Photo: Armenian Church

When God spoke to Moses on Mt. Sinai, he said: 

”Take the finest spices of liquid myrrh …and of sweet-smelling cinnamon … and of aromatic cane … and of cassia … and of olive oil … and you shall make of these a sacred anointing oil blended as by the perfumer … this shall be my holy anointing oil throughout your generations.” (Exodus 30:22-33).

And thus commanded, every seven years since AD 301 Armenian priests from all over the world descend upon one of the oldest cathedrals in existence – the ancient Cathedral of Etchmiadzin in Armenia. It was here, that St. Gregory, patron saint of the Armenians blended the first sample of Muron ‘as a unifying religious symbol of forgiveness and peace, and as a medicine for healing’ and it is here that the priests’ fulfill their mission: to return to their respective dioceses with their precious cargo of freshly concocted Muron – the sweet-scented holy oil.

The recipe is prepared in a massive, ornately-engraved, silver caldron; and is created from more than 40 different ingredients: herbs, flower extracts, spices, wine and the main component – pure virgin olive oil. To protect the sweet perfume, the lid of the cauldron is sealed with uncooked dough, and the entire assemblage steamed for three days and three nights. The Bishops use three holy relics to sanctify the oil: the Geghart – the lance that pierced the side of Christ; a piece of wood believed to be from the original Cross upon which Christ gave his life; and the holy right hand of St. Gregory the Illuminator.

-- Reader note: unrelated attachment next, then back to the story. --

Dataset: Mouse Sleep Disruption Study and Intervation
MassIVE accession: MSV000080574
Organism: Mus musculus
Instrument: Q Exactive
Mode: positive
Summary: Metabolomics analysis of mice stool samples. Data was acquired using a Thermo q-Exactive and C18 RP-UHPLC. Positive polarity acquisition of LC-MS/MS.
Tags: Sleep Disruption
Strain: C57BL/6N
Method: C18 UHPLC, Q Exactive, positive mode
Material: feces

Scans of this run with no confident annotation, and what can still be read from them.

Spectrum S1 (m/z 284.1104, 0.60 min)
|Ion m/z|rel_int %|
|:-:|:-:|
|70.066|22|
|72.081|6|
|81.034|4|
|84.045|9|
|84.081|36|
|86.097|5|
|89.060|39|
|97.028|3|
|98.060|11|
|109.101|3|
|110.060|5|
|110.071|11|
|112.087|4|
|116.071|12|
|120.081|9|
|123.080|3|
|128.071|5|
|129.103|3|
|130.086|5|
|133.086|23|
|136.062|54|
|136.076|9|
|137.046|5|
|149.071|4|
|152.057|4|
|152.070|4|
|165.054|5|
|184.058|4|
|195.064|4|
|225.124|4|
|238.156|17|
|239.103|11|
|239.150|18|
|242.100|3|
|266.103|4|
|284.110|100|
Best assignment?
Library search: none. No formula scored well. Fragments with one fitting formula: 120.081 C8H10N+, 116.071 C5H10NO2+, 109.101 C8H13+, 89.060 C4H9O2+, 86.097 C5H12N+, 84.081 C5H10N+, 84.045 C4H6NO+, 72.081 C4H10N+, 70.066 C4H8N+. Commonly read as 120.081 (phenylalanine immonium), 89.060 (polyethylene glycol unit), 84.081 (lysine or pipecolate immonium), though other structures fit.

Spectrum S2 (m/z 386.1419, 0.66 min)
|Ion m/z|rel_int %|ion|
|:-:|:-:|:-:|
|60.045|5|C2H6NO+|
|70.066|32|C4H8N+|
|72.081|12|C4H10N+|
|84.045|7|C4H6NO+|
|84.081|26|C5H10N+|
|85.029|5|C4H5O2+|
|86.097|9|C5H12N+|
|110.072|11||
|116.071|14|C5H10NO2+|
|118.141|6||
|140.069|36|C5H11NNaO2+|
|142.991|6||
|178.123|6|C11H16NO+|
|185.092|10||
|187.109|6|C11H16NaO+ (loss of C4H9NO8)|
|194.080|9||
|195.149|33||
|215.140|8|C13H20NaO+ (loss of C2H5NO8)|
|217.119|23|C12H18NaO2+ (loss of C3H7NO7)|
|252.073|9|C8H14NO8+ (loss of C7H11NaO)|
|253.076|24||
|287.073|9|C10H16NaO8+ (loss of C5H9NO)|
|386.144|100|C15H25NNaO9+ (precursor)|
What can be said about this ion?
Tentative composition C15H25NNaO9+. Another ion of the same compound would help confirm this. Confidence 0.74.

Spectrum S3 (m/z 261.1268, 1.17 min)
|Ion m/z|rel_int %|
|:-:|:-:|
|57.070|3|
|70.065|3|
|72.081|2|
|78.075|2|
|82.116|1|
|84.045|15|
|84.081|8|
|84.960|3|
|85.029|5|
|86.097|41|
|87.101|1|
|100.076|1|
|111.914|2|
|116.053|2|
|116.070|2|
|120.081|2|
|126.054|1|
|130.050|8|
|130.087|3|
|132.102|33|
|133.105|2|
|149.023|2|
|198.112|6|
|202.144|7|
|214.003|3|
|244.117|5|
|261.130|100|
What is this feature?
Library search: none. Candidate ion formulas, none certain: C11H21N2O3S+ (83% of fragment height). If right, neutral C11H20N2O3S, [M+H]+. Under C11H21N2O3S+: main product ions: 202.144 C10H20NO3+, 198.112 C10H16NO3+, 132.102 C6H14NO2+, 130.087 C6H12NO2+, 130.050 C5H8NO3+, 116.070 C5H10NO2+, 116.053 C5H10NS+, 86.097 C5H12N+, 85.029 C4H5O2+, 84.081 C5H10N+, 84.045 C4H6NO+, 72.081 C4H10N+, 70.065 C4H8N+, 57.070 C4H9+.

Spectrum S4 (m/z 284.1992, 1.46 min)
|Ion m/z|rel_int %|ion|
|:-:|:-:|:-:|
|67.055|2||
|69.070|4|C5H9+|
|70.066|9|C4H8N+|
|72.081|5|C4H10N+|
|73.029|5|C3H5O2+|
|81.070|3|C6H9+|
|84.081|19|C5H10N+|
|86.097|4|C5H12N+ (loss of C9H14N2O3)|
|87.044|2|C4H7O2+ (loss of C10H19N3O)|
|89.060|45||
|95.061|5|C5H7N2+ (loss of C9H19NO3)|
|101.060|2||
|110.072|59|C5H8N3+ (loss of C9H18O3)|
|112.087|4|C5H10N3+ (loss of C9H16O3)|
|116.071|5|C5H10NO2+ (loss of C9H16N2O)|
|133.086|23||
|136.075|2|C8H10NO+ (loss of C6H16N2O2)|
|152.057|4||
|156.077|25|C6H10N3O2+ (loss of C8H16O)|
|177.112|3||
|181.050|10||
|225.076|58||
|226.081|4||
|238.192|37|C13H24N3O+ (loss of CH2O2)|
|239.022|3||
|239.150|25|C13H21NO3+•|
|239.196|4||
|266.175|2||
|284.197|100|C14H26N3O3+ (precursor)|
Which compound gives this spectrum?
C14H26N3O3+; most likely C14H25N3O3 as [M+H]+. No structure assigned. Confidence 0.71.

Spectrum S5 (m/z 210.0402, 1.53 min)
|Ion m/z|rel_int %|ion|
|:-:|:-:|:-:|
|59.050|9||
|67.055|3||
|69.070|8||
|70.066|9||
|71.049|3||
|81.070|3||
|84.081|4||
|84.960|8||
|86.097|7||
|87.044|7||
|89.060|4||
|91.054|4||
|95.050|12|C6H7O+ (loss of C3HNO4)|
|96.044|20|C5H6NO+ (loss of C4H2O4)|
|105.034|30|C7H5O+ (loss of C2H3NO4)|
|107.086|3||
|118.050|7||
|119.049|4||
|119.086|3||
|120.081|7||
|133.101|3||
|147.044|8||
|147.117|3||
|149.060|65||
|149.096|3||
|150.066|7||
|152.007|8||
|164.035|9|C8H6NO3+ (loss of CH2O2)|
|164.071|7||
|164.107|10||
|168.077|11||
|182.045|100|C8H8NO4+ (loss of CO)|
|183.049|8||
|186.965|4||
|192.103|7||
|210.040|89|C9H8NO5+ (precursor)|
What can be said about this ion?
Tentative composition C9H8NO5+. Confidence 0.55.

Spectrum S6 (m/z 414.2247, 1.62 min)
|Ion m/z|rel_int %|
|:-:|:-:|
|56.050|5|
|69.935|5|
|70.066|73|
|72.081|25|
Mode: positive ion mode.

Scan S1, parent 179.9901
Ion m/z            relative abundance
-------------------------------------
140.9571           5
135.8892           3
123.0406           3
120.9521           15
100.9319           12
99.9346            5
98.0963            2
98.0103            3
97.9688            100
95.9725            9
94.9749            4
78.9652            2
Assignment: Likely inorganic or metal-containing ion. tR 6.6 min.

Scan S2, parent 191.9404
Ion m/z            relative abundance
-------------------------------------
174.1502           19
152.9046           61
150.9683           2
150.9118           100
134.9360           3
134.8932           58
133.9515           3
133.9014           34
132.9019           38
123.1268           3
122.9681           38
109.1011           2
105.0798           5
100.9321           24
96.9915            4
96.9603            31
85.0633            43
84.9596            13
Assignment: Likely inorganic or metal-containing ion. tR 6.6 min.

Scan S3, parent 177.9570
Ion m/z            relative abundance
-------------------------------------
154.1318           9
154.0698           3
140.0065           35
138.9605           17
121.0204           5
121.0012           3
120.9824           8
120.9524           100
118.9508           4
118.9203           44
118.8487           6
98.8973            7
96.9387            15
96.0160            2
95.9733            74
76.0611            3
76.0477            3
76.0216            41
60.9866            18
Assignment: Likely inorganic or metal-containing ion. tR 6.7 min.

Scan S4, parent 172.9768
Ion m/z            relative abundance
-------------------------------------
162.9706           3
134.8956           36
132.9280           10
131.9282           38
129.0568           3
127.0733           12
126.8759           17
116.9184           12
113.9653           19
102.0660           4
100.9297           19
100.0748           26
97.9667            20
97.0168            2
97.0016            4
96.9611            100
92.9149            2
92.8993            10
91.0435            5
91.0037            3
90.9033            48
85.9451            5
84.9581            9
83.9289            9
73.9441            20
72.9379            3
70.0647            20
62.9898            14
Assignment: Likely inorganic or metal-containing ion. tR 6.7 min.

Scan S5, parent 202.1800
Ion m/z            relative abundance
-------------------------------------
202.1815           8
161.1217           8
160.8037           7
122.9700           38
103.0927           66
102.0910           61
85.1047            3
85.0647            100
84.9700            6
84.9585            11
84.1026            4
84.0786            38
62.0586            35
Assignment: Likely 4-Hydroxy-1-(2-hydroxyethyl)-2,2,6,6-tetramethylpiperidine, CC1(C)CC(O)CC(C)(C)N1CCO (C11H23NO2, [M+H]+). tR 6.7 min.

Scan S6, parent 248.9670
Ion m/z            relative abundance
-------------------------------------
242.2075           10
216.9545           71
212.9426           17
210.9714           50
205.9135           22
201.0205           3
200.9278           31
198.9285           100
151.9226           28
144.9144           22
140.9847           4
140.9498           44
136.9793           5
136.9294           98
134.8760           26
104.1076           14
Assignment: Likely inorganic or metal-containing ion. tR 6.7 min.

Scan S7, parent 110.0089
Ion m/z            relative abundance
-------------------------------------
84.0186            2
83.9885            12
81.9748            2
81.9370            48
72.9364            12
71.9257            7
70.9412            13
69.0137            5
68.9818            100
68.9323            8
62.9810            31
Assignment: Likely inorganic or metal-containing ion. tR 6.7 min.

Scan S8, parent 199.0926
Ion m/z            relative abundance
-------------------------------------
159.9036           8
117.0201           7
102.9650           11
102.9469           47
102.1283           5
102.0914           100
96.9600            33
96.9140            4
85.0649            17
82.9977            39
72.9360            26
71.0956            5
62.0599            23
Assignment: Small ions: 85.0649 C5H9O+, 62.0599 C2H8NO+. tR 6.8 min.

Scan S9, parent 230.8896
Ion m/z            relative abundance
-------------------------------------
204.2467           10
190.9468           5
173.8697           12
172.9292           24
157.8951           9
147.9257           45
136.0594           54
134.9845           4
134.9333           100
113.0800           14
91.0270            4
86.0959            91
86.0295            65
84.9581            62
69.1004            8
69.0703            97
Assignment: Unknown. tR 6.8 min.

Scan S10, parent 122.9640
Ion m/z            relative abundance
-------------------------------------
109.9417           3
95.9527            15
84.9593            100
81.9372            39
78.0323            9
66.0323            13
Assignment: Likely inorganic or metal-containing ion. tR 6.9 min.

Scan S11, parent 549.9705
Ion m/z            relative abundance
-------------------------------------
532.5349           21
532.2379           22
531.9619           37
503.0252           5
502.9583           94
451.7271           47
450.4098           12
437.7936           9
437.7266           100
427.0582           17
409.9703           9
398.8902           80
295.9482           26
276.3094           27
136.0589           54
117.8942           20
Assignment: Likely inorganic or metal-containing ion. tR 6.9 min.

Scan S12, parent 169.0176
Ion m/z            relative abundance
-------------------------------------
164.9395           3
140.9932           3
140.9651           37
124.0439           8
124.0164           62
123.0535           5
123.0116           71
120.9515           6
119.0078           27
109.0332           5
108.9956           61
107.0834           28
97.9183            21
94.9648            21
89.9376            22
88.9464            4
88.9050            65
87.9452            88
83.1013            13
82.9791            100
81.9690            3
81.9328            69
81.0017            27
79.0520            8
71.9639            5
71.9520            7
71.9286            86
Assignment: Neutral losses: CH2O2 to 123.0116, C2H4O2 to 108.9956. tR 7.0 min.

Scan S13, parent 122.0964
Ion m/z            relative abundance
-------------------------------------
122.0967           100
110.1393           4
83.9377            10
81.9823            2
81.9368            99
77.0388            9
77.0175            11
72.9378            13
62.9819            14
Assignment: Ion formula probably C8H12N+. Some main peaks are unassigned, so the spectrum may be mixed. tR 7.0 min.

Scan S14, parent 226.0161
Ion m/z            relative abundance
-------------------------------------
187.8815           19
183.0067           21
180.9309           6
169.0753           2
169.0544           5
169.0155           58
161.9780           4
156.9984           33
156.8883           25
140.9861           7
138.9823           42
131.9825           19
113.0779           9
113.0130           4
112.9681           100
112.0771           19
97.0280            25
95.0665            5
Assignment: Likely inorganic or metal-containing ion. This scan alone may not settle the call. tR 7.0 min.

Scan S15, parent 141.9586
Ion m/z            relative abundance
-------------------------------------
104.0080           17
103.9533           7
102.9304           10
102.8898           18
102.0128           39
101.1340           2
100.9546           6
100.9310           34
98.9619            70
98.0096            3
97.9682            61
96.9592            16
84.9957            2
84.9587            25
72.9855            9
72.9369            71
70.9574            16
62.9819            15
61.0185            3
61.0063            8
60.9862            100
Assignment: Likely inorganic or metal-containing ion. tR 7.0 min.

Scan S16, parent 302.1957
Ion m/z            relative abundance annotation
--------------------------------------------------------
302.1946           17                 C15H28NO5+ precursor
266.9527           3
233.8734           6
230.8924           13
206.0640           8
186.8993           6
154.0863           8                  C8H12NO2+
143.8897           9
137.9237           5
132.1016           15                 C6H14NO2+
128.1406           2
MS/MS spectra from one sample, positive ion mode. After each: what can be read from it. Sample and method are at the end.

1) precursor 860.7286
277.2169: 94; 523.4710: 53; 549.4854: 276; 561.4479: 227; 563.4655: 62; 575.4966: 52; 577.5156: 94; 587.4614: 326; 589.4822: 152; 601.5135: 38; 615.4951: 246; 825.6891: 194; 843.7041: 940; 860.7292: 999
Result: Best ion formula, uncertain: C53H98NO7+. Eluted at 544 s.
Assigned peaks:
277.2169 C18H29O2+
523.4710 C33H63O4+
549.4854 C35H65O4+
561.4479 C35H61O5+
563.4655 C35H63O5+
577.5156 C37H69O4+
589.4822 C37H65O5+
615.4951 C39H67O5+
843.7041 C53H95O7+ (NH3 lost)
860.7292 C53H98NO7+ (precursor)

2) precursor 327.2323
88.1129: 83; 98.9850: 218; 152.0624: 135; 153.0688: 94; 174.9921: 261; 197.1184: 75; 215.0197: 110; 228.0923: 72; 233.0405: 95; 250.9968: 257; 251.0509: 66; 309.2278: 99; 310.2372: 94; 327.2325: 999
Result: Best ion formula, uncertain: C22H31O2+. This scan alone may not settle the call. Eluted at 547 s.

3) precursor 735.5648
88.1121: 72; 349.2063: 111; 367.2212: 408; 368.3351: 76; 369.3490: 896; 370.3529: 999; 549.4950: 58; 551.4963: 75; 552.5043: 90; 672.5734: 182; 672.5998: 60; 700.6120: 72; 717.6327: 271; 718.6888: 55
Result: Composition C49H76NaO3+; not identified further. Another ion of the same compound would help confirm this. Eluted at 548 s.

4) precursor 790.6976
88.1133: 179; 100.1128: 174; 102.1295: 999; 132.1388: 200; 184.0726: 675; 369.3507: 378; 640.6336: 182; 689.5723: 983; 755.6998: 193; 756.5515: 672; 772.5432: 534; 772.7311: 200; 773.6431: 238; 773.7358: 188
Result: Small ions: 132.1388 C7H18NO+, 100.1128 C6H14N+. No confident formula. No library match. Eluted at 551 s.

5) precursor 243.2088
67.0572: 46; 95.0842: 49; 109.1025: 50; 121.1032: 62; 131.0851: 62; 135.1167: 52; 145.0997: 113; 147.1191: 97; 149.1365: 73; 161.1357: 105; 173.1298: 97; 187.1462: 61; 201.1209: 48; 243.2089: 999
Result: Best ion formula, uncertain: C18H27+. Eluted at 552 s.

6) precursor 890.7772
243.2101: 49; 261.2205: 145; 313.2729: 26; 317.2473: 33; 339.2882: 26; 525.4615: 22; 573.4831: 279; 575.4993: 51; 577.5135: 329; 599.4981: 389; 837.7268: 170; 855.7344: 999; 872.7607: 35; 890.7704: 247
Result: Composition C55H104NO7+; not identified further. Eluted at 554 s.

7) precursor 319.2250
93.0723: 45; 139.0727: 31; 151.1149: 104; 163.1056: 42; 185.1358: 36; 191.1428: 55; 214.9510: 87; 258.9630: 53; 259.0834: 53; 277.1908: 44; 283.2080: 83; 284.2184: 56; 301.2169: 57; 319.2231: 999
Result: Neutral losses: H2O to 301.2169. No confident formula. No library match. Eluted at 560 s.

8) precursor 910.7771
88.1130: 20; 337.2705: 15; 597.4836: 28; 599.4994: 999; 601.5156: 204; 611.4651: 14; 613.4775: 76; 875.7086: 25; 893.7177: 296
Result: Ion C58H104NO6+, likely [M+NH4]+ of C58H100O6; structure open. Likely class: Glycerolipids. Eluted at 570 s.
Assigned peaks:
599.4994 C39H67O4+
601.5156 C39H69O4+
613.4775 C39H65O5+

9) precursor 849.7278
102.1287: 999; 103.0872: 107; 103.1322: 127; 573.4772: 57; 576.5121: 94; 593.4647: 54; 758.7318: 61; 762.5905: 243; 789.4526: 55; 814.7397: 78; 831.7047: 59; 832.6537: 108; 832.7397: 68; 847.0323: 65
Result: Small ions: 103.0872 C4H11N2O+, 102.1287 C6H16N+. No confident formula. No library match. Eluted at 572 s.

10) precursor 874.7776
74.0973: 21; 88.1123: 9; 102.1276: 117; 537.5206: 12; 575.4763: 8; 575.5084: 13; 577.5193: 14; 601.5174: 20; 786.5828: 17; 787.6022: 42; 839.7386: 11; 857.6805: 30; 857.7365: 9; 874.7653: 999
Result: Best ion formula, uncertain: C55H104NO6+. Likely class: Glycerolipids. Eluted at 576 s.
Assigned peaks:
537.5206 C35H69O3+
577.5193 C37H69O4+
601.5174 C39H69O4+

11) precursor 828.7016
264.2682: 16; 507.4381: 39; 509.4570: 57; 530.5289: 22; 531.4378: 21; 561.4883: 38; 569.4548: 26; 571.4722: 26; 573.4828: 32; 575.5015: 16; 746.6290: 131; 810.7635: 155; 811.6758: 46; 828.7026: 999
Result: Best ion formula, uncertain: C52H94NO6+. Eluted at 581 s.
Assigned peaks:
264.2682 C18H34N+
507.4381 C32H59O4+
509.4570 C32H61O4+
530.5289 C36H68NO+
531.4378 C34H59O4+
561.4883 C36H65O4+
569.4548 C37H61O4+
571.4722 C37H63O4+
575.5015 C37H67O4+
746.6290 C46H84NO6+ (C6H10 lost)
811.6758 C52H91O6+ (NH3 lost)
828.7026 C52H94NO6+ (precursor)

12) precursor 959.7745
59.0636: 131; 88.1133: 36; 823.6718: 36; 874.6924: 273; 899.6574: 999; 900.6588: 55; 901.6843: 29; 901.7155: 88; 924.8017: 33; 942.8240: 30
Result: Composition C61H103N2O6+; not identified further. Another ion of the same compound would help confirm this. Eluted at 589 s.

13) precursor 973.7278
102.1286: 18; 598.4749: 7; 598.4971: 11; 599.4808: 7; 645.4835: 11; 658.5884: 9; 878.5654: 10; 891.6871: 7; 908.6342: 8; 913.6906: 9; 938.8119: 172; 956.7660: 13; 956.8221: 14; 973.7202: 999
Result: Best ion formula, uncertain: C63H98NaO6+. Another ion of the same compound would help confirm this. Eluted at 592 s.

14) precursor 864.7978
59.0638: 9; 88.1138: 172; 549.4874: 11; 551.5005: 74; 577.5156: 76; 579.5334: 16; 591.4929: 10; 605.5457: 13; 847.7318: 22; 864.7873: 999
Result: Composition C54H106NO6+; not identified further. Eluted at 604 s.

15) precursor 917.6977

Accompanied by readings of sacred scripts and the ringing of bells to symbolize the descent of the Holy Spirit, the caldron is unsealed and the Holy Chrism from the previous ceremony is added – old to new – mixed with the original batch from the Armenian Church’s founding 1,711 years ago. It represents the continuation of an unbroken chain from the time of St. Gregory – and an extraordinary link between millennia.

Over the next seven years, the Muron will be used sparingly in Armenian churches, scattered like their people over the globe. Church leaders note, that throughout the centuries ‘Muron has helped sustain a people decimated and dispersed by war, conquest and genocide.’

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